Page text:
Already facing an array of setbacks, South Africa’s key public services have been suffering systematic infrastructure thefts spurred by surging metal and fuel prices, which have caused recurring disruptions and hefty financial losses.
While Eskom is committed to publicly release schedules for load-shedding cuts, criminal elements use the information to embark on looting sprees targeting the state electricity company’s facilities, says CEO Andre de Ruyter.
“On load-shedding and criminality, we are [stuck] between a rock and a hard place when it comes to announcing the load-shedding schedules,” De Ruyter told The Africa Report in a recent meeting of the Economic Sabotage of Critical Infrastructure Forum, held at Megawatt Park, Eskom’s headquarters.
Eskom is one of the forum’s members alongside other entities either wholly or partially owned by the South African government, namely railway company Transnet, the Passenger Rail Agency of South Africa (PRASA), and communication services provider Telkom.
Soaring copper prices
Eskom boasts a vast network comprising transmission and distribution lines of 33,158km and 391,784km, respectively. They are made of copper, aluminium, and steel, metals that make the power utility a prime target for looters.
Load-shedding, coupled with soaring copper prices due to global supply and demand dynamics, have incentivised wily criminal networks preying on South Africa’s infrastructure, according to the forum, which aims to combat persistent threats to South Africa’s public facilities.
According to recent estimates, South African state agencies incur losses of more than R46.5bn ($2.6bn) per annum as a result of theft and vandalism of public infrastructure, particularly copper cables.
“We want to minimise load-shedding, but we know that because of capacity constraints it [load-shedding] remains a risk to the South African public,” says De Ruyter. “We seek to communicate as transparently as possible when load-shedding will occur in order to allow the public to prepare.
“However, it has come to our attention there are criminal elements who take the load-shedding schedules and, knowing [when] … lines or transformers will be de-energised – and, therefore, safe to handle … they then interfere and steal equipment.”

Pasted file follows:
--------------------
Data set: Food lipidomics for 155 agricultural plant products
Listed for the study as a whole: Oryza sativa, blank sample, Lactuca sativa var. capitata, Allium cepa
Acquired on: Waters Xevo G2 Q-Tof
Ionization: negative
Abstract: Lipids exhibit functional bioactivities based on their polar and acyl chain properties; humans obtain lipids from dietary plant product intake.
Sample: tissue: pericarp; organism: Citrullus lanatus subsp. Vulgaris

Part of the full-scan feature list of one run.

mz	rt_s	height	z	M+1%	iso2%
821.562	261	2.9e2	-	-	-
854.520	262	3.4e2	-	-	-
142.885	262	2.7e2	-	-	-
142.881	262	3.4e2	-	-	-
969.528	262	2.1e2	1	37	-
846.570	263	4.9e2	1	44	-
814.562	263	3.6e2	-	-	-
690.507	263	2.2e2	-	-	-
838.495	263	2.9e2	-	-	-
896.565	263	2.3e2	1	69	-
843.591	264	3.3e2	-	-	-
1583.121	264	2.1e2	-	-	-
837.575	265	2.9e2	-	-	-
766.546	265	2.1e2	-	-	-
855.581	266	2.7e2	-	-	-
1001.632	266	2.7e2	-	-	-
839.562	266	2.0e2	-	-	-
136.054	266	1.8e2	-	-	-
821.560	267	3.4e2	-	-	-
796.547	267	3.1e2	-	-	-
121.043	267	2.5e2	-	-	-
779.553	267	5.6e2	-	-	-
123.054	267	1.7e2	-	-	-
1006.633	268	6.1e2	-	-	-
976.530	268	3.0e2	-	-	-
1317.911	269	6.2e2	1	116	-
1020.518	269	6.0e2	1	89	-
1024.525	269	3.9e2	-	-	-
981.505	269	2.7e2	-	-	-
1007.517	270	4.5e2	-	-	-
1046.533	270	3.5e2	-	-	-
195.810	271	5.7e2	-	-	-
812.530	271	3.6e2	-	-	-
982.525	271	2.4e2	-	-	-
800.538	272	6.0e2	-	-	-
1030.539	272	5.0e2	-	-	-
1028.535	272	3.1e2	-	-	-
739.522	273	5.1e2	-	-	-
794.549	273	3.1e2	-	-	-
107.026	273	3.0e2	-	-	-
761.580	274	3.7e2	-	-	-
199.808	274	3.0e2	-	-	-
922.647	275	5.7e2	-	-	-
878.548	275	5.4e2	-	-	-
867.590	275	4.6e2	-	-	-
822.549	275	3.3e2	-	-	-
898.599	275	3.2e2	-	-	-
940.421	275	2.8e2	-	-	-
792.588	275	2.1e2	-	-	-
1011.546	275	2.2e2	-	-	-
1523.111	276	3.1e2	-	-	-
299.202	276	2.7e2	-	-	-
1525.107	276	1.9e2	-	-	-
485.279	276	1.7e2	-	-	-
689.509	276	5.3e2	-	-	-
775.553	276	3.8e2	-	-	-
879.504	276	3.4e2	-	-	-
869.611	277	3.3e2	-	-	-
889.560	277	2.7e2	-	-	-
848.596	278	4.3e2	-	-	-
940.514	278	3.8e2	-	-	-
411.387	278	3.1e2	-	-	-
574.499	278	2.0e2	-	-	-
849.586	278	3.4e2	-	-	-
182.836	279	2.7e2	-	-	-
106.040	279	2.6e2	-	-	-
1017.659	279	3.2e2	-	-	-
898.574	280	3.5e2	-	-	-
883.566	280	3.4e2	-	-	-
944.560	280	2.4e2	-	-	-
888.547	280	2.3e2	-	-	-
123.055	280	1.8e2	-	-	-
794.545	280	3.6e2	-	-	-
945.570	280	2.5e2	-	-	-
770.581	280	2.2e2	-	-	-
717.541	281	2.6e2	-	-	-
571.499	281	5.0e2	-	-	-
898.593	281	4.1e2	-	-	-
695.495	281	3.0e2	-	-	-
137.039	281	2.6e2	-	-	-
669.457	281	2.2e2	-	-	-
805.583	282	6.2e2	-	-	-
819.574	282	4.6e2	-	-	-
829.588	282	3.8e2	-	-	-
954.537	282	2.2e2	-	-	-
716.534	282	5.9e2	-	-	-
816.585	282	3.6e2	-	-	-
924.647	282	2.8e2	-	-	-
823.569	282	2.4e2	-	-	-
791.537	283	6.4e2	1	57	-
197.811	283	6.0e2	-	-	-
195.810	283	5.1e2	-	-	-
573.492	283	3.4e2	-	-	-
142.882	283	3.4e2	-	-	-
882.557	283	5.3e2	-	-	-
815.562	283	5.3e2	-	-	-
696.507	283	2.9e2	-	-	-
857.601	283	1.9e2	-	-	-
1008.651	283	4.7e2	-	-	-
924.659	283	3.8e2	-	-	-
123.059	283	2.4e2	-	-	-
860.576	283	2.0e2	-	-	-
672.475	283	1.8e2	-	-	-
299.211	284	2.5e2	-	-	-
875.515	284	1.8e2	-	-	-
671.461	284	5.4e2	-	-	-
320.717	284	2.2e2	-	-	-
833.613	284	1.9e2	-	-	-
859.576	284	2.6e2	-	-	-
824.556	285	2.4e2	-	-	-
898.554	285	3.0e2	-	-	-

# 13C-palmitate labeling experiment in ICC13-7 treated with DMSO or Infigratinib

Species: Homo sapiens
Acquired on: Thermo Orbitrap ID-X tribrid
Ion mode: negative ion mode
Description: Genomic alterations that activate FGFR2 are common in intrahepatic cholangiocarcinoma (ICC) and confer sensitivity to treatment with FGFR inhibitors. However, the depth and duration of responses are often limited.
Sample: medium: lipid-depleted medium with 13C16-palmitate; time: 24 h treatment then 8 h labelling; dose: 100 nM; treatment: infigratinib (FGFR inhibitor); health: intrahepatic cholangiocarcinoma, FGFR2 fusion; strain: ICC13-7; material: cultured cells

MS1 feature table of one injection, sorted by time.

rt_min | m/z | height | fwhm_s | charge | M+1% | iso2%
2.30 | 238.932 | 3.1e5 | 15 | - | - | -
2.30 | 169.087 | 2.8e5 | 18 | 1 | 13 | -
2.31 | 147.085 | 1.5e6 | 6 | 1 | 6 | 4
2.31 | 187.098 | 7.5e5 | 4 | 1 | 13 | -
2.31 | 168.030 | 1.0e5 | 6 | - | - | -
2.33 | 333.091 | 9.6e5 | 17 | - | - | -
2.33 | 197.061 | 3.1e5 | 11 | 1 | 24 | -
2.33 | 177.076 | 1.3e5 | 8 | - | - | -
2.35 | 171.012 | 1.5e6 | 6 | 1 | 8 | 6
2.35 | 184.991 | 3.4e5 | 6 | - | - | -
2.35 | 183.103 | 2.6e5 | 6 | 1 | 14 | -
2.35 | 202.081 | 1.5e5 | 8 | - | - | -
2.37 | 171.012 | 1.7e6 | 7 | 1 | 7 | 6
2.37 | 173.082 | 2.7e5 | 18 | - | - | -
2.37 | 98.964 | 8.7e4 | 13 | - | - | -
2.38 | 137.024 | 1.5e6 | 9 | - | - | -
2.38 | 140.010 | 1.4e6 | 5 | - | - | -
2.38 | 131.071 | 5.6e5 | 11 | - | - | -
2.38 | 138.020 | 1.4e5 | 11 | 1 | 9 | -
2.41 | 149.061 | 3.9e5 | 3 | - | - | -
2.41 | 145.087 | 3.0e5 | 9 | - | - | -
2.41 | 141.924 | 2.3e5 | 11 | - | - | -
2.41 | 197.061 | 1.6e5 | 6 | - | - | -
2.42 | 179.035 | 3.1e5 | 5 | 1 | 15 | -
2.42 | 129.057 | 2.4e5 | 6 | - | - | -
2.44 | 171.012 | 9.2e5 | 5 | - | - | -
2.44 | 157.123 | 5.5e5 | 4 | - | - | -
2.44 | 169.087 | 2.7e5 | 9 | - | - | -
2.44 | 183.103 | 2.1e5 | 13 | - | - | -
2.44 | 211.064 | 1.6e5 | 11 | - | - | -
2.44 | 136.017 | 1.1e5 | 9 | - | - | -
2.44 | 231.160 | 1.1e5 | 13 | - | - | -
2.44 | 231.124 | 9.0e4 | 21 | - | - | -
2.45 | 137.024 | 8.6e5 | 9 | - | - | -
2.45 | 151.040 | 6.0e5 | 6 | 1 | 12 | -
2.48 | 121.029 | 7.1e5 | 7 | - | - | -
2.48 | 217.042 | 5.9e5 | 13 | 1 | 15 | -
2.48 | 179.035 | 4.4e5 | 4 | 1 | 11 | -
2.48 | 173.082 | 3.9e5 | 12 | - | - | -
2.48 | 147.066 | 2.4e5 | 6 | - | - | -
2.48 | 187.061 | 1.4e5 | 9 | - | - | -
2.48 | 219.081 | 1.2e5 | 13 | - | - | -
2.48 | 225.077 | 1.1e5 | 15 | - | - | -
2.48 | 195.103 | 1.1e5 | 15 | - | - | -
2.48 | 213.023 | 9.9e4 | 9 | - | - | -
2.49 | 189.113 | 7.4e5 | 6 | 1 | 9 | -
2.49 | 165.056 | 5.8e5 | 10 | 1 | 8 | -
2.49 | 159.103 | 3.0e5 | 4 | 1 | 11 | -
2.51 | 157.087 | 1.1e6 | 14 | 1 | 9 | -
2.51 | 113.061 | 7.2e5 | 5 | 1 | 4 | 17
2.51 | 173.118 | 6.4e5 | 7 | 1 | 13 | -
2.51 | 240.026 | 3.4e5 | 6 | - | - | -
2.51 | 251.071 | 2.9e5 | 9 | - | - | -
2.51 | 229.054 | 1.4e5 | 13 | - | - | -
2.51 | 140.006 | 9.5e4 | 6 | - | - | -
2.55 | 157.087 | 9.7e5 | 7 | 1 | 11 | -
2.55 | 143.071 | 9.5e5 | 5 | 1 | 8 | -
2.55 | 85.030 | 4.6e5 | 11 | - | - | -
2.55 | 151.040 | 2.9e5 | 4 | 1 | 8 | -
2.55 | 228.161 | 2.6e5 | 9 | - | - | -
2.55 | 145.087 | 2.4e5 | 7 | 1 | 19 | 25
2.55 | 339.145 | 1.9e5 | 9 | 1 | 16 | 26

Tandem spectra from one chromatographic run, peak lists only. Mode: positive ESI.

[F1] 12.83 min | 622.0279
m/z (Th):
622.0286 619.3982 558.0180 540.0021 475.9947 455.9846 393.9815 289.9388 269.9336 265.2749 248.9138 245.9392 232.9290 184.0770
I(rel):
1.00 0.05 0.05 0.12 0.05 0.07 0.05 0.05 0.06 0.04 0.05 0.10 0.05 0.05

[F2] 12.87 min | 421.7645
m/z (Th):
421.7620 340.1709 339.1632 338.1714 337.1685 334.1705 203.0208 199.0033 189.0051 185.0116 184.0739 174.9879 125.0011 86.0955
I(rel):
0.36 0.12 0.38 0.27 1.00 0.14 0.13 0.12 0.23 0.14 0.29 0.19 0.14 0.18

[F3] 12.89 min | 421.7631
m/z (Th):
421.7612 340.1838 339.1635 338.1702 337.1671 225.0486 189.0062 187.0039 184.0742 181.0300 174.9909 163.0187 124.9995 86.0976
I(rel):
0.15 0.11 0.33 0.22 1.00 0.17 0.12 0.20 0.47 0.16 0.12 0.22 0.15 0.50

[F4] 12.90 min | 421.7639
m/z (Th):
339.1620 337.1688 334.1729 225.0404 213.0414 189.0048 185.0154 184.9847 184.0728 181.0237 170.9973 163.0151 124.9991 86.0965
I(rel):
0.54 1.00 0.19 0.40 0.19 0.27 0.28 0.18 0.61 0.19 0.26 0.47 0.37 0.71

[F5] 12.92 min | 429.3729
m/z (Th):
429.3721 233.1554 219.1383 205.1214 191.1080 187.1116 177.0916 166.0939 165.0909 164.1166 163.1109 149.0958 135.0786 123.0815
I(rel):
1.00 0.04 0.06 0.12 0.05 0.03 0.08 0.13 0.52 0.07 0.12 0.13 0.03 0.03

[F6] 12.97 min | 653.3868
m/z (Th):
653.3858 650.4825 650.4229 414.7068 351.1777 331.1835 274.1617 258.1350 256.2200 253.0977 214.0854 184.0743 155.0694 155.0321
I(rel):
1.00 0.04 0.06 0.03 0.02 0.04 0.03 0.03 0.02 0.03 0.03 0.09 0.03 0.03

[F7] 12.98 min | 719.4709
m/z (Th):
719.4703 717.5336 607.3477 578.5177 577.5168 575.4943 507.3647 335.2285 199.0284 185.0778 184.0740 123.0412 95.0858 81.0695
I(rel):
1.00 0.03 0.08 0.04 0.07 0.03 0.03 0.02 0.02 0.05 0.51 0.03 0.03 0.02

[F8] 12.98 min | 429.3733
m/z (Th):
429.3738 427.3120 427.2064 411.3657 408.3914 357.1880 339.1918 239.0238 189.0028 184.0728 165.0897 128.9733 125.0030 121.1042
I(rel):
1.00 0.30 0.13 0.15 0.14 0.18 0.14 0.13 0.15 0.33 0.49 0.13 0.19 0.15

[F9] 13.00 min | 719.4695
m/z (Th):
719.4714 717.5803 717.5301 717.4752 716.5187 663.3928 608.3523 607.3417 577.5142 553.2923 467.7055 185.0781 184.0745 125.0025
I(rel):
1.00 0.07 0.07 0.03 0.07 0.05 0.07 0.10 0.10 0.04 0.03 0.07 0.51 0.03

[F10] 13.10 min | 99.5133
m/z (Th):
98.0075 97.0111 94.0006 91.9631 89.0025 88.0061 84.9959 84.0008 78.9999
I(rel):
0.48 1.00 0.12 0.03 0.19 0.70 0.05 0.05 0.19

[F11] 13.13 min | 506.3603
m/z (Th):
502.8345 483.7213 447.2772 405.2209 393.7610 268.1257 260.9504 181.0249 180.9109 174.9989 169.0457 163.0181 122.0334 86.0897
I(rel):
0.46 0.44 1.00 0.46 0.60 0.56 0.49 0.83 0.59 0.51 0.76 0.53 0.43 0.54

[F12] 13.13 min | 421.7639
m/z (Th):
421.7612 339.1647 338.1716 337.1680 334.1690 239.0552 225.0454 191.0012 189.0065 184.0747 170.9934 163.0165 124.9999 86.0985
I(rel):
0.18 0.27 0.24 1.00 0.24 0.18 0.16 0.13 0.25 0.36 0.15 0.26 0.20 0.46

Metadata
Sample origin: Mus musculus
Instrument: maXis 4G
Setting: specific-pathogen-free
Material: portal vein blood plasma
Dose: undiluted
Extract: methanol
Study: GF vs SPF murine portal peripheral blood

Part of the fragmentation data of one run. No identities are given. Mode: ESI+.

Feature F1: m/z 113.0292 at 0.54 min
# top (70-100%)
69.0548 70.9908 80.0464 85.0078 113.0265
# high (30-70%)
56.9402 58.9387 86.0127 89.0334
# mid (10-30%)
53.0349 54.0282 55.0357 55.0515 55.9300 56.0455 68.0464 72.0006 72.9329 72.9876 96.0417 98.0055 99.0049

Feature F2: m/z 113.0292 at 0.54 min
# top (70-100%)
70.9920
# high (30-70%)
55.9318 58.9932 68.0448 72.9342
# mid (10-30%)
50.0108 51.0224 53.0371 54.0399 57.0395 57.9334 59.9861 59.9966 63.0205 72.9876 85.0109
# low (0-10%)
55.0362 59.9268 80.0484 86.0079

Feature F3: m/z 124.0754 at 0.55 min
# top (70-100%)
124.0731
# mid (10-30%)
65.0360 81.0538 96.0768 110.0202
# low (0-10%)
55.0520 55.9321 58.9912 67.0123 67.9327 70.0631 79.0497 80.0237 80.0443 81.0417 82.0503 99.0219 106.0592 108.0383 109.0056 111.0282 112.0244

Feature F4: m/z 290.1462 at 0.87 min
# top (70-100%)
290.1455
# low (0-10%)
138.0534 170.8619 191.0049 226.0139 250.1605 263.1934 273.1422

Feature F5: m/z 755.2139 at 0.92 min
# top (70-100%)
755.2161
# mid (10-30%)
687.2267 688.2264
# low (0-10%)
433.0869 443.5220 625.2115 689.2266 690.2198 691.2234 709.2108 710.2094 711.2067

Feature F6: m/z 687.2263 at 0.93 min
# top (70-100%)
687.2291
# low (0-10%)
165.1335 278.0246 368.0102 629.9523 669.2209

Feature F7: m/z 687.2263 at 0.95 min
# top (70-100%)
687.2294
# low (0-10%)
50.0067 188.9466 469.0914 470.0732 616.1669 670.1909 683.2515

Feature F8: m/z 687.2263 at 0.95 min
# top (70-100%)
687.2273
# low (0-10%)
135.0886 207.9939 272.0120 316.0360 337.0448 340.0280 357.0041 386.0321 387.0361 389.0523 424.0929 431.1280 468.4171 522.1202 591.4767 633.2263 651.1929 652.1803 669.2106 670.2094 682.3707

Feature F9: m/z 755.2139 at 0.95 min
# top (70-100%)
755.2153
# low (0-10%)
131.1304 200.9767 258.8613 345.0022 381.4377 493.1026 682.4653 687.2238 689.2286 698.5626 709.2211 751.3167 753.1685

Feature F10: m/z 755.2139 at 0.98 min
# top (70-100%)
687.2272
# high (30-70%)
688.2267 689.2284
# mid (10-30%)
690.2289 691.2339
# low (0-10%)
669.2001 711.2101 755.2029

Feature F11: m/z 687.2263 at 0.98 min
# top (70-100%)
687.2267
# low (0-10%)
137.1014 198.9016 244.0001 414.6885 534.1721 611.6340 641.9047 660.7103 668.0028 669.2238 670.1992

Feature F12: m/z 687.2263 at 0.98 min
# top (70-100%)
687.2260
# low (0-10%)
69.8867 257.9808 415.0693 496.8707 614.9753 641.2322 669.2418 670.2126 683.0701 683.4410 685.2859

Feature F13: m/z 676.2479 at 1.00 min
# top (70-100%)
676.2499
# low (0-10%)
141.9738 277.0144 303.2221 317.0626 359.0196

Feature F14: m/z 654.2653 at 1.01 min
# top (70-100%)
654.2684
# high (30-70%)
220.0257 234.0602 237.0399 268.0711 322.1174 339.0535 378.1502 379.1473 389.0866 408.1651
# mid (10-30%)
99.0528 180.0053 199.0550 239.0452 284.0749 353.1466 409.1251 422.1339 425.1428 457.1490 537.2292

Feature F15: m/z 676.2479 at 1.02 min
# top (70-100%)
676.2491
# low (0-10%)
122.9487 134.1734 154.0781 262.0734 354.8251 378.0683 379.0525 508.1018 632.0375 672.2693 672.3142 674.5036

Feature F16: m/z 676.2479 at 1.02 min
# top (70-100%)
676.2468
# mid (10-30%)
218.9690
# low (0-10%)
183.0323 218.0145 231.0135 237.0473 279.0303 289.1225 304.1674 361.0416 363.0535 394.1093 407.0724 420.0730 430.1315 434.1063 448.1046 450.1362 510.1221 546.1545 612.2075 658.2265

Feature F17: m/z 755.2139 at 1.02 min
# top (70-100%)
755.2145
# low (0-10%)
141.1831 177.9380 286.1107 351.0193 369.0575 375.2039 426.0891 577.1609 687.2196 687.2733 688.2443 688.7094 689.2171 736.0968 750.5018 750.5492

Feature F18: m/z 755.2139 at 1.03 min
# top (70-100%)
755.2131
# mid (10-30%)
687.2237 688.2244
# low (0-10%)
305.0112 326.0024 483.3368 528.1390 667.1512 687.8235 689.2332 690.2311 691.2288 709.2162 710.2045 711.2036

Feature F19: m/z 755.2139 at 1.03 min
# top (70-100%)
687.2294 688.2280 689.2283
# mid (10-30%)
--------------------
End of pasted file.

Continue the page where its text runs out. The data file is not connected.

Eskom also shares infrastructure with Transnet. “It is in our interest to protect the railway line supplying coal to Majuba power station”, Eskom’s second-largest power plant, located in Mpumalanga, De Ruyter said.
Fuel is also tempting
Among the railway utility’s subsidiaries, Transnet Freight Rail (TFR) and Transnet Pipelines were hit the hardest by cable theft and infrastructure vandalism, according to group CEO Portia Derby.
- In 2017/2018, Transnet reported 1,599 incidents of cable theft. In 2021/2022, Transnet documented 4,356 incidents and lost 1,506km-long cable. This has had a knock-on effect on coal and chrome miners, who rely on Transnet’s rail network for the transportation of 99% of their production.
Transnet also spends R400m a year on clean-up costs due to diesel syphoning from the company’s pipeline at the hands of looters. Fuel thefts culminate in R1bn worth of environmental impact.
Transnet has noticed a spike in fuel theft coinciding with the rises in global prices due to the Ukraine war. “What is increasingly worrying is that the pipeline goes through densely populated areas,” Derby says.
Outsourcing security services
The Transnet CEO says the company has resorted to outsourcing security services to deter theft and vandalism. “That move was important for us because, for the first time, it meant smaller security companies, which are based in townships, would be able to compete,” says Derby.
“The tender is still out and it closes on 22 September, the biggest one is [for] TFR. We’ll see by early next year whether it’s starting to generate the anticipated outcomes that we would like to see,” she adds.
In the first week of September, TFR reported cable thefts that disrupted its North Corridor, which spans Limpopo, Gauteng, Mpumalanga, and Richards Bay in KwaZulu-Natal.
The corridor, which TFR repaired and brought back into operation within 15 hours, is used to transport coal and other commodities, and accounts for 40% of TFR’s freights.
In one incident, catenary wire and steelwork were stolen, and contact wire was vandalised, said TRF, citing organised crime across the country that has compromised the company’s operations.
‘Near total decimation of rail network’
On the commuter rail side, PRASA acting group CEO Hishaam Emeran says: “It’s no secret that we are limping in providing services.”
Annually, PRASA has reported more than 2,000 incidents of theft and vandalism on its network. “This has led to the near total decimation of our rail network,” he says.
Nearly half 2,300km of signalling cables as well as parts of railway track have been stolen, while substations were damaged, according to Emeran.
While addressing the nation last February, President Cyril Ramaphosa said his administration would take “decisive steps” to deal with copper thefts.
The government later in June approved a consultation process led by the Department of Trade, Industry and Competition (the dtic) over measures to deal with illegal trading of scrap metal. The state body revealed in August a draft policy proposal comprising three phases:
- A six-month export ban on ferrous and non-ferrous waste and scrap
- The implementation of a permit system for scrap exports
- Amending existing legislation to blacklist offenders
Members of the Economic Sabotage of Critical Infrastructure Forum have suggested further amendments to the dtic’s proposal during the consultation process, which ended in early September. A final action plan to secure South African facilities has yet to be set out.
The Africa Report